2017 Children’s Africana Book Award Winners

Announcing the 25th Annual
Children’s Africana Book Awards


Young Children Older Readers
Ghana Morocco South Africa

Emily Williamson

Evan Turk

Equal Education


Older Readers
Ghana Ivory Coast  Ghana

Adwoa Badoe

Tara Sullivan

Manu Herbstein


Older Readers
South Africa

Janice Warman


Gizo-Gizo! A Tale From the Zongo Lagoon.  Emily Williamson with the students and teachers of the Hassaniyya Quranic School in Cape Coast Ghana. Legon-Accra: Sub-Saharan Publishers, 2016. (African Books Collective, distributor)

A group of animal friends live around a lagoon. Spider, known as Gizo-Gizo in the Hausa language, is the laziest of the friends and begins to treat the lagoon and his friends poorly. He is warned by his friends to protect the lagoon because “it belongs to all of us.” He doesn’t heed their warning and builds a mining factory that pollutes the lagoon so much that all the animals get sick. He, himself, ultimately gets sick and that becomes his turning point. Working closely with local teachers in Cape Coast, Ghana to teach students about local water and environmental concerns graduate student Emily Williamson engaged students in dialogue, shared readings, performances, writing exercises, and visual art, culminating in community drama performances and original folktales. The illustrations and text of this book grew directly out of the work produced in these workshops. (Ages 4 – 10) Read interview with Emily Williamson 

The Storyteller. Evan Turk. New York, Atheneum, 2016.

Long, long ago, like a pearl around a grain of sand, the Kingdom of Morocco formed at the edge of the great, dry Sahara. It had fountains of cool, refreshing water to quench the thirst of the desert, and storytellers to bring the people together. But as the kingdom grew, the people forgot the dangers of the desert, and they forgot about the storytellers, too. All but one young boy, who came to the Great Square for a drink and found something that quenched his thirst even better: wonderful stories. As he listened to the last storyteller recount the Endless Drought, and the Glorious Blue Water Bird, he discovered the power of a tale well told. (Ages 6 – 9) Read Interview with Evan Turk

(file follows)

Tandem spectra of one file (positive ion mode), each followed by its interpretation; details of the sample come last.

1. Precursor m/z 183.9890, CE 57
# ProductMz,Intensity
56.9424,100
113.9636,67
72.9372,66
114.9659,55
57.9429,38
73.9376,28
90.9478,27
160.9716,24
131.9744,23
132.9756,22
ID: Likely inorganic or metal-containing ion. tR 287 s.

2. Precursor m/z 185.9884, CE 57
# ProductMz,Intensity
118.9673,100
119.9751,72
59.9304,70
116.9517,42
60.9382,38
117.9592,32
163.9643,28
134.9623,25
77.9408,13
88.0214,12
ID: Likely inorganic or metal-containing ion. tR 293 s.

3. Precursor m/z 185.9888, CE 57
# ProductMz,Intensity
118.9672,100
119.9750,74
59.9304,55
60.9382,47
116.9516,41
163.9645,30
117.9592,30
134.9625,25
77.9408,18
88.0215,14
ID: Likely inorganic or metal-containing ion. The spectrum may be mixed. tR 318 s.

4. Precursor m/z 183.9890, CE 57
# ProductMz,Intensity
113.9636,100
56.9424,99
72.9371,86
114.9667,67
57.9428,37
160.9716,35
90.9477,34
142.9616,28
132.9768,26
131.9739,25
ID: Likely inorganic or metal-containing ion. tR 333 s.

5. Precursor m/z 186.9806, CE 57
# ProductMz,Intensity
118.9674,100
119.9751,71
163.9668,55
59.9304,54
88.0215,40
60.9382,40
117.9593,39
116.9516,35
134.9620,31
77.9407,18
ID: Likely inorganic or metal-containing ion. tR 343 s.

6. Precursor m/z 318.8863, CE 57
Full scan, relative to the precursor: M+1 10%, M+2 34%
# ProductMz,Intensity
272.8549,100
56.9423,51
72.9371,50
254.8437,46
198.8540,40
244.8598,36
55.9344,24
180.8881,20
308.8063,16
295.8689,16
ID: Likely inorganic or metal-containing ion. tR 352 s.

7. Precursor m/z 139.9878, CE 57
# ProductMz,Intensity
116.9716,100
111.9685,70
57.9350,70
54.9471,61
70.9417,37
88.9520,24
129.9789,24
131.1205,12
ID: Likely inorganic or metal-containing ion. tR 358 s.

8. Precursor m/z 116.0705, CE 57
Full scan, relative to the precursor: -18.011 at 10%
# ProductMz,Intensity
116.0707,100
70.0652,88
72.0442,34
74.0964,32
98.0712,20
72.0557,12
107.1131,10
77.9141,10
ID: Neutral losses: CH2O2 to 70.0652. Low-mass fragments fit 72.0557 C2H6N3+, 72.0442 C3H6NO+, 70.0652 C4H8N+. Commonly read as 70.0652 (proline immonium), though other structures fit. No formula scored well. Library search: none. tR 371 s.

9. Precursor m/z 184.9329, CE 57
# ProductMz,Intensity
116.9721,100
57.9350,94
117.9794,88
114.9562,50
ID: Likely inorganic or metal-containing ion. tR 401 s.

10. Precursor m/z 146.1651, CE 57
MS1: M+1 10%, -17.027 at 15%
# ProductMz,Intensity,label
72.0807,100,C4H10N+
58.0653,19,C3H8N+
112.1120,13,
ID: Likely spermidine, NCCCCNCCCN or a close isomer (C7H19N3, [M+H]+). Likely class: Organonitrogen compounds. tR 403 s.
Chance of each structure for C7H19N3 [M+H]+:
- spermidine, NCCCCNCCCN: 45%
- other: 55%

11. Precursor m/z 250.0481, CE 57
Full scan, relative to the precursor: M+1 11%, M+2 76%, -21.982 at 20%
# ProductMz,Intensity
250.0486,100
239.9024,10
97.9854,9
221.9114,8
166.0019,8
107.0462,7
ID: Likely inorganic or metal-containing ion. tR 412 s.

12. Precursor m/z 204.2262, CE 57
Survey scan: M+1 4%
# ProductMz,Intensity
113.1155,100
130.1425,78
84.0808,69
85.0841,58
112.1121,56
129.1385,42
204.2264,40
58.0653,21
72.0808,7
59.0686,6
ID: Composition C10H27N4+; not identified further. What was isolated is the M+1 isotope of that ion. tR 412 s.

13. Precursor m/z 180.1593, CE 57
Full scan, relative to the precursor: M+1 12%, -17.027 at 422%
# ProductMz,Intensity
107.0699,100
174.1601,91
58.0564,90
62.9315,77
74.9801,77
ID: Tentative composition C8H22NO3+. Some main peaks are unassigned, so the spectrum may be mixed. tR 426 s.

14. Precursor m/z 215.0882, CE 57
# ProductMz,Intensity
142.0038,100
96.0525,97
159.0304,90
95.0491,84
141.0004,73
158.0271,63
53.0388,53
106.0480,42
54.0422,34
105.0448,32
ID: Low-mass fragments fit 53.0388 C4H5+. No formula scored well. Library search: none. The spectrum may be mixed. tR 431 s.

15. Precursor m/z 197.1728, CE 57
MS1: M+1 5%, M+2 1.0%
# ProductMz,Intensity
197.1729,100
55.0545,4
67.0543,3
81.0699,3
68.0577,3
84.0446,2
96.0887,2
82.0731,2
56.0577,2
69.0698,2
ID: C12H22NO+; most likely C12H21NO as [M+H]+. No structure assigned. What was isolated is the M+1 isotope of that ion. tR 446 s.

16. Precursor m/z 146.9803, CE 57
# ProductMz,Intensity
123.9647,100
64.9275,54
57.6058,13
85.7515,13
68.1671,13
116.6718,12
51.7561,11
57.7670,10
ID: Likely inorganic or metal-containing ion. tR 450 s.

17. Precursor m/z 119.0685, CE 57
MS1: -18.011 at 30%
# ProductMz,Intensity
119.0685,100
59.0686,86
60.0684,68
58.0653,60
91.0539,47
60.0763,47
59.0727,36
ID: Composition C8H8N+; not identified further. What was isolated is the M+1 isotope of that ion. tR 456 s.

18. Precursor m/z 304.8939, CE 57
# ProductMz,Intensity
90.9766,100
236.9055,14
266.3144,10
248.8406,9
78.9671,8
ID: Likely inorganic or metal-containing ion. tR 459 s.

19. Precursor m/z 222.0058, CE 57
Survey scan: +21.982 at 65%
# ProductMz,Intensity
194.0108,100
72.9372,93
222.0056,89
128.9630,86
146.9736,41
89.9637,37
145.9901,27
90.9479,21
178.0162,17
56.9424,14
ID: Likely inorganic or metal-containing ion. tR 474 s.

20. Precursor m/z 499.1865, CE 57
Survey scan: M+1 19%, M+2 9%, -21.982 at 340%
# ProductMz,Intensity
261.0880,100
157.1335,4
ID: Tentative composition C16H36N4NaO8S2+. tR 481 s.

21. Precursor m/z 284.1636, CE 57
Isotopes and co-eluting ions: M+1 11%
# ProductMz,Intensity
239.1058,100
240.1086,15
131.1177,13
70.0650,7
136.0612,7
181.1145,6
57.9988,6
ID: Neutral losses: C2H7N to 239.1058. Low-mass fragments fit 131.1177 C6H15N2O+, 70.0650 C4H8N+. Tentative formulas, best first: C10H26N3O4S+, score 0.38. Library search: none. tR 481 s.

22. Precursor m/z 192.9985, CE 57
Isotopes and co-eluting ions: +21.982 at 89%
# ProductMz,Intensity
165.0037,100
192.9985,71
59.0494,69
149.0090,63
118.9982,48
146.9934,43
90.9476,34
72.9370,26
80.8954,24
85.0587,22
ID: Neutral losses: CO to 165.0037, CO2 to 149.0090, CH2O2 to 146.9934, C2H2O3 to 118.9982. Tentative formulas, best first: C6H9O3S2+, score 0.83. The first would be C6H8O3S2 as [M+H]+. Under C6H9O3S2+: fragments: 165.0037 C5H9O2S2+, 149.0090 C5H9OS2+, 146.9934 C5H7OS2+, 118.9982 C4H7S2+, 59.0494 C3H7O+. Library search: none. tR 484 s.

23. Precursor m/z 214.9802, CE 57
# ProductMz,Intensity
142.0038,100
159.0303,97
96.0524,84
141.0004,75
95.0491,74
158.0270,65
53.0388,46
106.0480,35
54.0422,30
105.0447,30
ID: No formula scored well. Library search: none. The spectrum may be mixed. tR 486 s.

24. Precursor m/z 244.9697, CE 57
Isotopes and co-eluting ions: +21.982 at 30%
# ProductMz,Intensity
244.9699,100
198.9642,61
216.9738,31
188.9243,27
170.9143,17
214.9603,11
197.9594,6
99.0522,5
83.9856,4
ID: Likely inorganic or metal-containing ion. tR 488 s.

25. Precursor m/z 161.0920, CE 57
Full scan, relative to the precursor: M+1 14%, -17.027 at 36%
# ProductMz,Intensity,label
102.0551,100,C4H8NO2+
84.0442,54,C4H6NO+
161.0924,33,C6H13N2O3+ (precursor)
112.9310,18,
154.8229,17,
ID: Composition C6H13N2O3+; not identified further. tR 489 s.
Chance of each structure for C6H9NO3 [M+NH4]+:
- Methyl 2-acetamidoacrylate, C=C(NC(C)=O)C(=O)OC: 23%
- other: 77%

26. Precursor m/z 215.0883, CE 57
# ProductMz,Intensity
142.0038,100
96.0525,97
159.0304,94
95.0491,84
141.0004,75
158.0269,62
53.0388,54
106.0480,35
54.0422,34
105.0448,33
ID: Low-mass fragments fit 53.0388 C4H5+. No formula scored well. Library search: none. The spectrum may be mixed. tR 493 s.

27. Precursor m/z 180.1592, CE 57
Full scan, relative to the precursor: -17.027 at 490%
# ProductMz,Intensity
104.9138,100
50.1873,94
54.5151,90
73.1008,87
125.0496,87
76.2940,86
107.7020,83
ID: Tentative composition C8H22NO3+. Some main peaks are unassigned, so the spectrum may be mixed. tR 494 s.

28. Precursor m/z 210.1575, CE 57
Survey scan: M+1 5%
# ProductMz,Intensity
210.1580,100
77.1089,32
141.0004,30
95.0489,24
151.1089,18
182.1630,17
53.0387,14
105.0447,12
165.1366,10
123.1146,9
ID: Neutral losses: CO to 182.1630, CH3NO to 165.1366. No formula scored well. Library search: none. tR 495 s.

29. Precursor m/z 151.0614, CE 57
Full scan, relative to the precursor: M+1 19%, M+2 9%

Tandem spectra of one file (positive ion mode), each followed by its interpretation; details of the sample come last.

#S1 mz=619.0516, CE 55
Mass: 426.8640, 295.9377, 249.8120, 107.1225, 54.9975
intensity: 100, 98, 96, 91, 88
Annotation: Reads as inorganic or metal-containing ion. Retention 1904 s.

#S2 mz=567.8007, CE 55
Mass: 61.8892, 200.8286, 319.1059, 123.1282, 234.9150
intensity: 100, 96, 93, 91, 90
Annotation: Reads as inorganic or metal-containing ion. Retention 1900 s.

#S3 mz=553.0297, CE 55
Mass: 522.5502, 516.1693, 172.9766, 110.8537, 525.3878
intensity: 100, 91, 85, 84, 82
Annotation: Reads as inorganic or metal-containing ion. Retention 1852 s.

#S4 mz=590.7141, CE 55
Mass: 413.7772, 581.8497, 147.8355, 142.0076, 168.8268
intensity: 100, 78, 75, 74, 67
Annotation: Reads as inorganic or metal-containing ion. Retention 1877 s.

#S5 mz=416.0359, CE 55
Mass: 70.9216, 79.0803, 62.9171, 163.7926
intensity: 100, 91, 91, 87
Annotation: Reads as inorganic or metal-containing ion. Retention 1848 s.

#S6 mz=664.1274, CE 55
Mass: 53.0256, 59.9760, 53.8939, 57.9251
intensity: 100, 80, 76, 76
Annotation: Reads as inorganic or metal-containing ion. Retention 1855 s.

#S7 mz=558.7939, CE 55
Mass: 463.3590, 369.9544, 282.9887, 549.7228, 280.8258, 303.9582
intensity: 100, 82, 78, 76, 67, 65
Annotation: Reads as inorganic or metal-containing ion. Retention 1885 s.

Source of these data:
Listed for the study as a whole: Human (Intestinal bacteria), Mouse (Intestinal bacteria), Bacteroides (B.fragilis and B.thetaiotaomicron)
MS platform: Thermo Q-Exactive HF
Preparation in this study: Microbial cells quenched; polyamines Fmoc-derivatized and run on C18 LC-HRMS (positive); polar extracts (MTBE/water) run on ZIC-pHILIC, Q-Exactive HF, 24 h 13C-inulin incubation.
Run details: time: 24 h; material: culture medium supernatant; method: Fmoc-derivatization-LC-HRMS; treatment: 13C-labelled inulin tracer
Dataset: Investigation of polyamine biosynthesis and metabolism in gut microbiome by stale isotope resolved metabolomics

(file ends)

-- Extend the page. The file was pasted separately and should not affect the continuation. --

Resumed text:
Amagama Enkululeko! Words for Freedom: Writing Life Under Apartheid. Equal Education, Muizenberg, South Africa. Cover2Cover, 2016. (African Books Collective, distributor)

With a foreword by Zakes Mda, and a mixture of famous and seemingly forgotten struggle writers, this anthology tackles the history of colonialism and Apartheid from the ground up. Through a blend of history and story-telling, it opens a window onto the ways ordinary, everyday life was shaped by the forces of history. It displays the anger, suffering, love, joy, courage and enduring humanity of ordinary people and communities striving for dignity, freedom and justice. (Ages 12 and up)


Aluta. Adwoa Badoe  Berkeley: Groundwood / House of Anansi, 2016.